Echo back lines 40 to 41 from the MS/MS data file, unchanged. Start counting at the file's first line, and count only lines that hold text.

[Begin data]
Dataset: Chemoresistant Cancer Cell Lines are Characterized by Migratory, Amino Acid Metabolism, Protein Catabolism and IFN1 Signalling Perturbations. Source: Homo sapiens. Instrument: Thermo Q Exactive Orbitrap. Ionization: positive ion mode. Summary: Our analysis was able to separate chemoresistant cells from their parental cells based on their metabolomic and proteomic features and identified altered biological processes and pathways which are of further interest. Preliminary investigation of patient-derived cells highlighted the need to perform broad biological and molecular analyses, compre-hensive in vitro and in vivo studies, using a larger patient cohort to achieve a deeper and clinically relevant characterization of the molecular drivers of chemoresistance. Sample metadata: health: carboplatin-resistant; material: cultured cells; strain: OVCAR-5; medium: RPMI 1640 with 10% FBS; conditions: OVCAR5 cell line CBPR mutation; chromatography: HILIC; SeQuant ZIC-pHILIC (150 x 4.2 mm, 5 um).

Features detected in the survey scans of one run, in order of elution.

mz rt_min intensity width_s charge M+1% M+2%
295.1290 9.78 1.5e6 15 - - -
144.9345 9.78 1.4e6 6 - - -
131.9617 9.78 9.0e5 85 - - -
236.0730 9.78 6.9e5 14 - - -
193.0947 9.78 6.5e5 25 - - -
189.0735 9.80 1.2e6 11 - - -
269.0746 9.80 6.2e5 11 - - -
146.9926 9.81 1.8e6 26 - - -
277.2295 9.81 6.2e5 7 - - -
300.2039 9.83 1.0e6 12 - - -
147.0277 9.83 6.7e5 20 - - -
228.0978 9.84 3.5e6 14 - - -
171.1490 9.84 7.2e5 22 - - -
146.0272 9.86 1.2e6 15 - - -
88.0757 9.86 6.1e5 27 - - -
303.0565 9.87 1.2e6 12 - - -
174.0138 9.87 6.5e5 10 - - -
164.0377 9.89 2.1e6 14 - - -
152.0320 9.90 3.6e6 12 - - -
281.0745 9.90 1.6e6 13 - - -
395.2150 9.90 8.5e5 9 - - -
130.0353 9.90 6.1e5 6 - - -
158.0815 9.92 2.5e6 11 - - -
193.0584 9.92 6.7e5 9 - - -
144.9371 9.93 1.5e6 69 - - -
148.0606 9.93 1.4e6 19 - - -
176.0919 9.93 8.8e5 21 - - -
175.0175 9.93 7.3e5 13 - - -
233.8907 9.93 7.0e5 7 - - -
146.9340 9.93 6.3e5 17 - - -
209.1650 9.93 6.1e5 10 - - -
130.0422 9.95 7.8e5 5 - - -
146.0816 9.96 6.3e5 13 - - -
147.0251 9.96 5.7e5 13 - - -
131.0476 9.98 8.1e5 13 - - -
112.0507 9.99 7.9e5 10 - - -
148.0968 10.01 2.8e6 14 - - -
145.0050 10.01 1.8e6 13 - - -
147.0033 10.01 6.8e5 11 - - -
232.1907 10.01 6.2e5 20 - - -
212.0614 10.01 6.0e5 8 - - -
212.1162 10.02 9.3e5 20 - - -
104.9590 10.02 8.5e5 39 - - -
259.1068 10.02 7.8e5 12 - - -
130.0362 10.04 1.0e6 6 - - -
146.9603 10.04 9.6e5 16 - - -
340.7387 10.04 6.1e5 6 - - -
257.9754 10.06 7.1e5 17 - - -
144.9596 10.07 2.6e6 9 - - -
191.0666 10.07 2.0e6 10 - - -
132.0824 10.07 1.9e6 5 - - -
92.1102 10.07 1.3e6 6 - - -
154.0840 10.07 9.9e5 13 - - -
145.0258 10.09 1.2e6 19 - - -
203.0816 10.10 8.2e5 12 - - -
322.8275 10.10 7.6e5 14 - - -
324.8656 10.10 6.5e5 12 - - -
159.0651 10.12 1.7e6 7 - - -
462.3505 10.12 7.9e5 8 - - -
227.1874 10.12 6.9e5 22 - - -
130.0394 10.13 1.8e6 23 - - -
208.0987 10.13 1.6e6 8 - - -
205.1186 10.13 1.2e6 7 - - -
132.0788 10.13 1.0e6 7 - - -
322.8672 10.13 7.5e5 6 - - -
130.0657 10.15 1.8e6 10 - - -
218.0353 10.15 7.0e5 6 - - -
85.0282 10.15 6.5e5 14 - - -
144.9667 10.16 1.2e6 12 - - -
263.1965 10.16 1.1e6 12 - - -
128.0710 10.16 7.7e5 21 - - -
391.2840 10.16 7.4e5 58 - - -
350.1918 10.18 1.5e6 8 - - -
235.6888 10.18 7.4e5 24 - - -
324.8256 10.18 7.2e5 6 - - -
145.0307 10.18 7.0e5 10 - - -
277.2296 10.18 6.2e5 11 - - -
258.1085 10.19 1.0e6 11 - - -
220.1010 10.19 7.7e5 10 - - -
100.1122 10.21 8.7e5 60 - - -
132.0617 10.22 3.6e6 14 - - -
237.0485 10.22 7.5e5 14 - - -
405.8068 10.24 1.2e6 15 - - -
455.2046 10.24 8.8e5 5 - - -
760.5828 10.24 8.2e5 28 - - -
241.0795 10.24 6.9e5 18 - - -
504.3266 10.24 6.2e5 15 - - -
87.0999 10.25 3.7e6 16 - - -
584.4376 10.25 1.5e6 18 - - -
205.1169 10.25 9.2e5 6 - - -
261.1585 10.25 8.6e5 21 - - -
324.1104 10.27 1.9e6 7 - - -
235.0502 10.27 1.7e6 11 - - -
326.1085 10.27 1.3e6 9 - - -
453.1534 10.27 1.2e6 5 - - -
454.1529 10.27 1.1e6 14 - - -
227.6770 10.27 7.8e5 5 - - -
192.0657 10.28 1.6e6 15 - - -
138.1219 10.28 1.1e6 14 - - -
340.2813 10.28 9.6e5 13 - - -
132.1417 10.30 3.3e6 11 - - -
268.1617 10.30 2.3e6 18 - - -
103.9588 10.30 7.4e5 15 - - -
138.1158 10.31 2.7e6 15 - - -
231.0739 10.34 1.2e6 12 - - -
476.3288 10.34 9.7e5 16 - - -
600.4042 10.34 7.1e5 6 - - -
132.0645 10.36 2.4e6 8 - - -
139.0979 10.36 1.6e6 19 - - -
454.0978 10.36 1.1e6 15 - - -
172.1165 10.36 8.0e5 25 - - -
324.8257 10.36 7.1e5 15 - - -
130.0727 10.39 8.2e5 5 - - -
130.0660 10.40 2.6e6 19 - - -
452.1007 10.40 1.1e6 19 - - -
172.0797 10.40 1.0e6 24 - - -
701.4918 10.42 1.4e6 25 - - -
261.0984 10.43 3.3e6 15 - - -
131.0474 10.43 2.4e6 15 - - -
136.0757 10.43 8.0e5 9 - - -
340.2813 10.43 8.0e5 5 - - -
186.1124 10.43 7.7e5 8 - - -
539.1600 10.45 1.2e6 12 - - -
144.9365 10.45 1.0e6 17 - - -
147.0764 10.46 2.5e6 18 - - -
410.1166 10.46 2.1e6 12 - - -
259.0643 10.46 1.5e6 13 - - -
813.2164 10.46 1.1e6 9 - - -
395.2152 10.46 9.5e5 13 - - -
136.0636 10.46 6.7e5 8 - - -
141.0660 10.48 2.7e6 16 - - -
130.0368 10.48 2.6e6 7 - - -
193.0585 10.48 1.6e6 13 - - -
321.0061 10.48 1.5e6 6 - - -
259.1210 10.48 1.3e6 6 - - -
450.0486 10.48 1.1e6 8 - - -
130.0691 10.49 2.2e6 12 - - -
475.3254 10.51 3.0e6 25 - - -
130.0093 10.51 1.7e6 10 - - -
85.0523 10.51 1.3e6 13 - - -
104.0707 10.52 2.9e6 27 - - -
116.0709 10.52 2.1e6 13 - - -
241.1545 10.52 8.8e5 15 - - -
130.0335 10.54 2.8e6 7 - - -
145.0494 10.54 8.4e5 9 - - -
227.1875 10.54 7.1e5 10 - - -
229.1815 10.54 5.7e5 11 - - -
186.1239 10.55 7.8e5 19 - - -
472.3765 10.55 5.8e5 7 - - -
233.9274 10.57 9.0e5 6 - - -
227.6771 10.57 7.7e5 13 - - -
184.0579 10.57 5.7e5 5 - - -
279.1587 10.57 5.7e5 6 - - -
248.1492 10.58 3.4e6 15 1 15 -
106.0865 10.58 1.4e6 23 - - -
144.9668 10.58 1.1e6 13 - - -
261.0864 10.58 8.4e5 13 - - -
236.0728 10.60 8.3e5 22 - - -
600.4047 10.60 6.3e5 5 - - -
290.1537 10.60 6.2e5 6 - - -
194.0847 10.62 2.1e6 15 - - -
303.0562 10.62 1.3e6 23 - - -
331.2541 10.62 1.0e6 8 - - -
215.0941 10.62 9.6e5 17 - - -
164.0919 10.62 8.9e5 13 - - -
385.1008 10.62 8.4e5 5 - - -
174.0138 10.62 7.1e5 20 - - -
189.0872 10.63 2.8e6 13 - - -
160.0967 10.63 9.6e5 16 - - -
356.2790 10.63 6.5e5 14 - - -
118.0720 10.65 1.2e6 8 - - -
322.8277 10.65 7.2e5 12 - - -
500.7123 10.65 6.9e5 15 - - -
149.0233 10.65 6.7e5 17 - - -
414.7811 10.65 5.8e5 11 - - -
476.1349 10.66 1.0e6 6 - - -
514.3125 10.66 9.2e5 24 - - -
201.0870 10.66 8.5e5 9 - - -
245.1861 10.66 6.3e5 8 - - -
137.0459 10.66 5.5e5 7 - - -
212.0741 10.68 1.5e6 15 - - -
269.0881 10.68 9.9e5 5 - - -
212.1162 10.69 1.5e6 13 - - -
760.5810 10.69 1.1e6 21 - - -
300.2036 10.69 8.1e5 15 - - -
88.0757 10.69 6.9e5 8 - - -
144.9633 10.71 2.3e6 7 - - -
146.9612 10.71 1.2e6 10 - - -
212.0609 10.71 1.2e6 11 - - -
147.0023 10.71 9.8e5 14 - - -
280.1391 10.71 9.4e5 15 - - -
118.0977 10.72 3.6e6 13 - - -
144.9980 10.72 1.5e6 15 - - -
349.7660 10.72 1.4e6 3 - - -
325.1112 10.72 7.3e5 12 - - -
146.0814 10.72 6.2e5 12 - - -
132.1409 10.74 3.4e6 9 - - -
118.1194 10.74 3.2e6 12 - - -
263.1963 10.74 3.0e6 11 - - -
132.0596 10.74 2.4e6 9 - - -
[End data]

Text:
148.0968 10.01 2.8e6 14 - - -
145.0050 10.01 1.8e6 13 - - -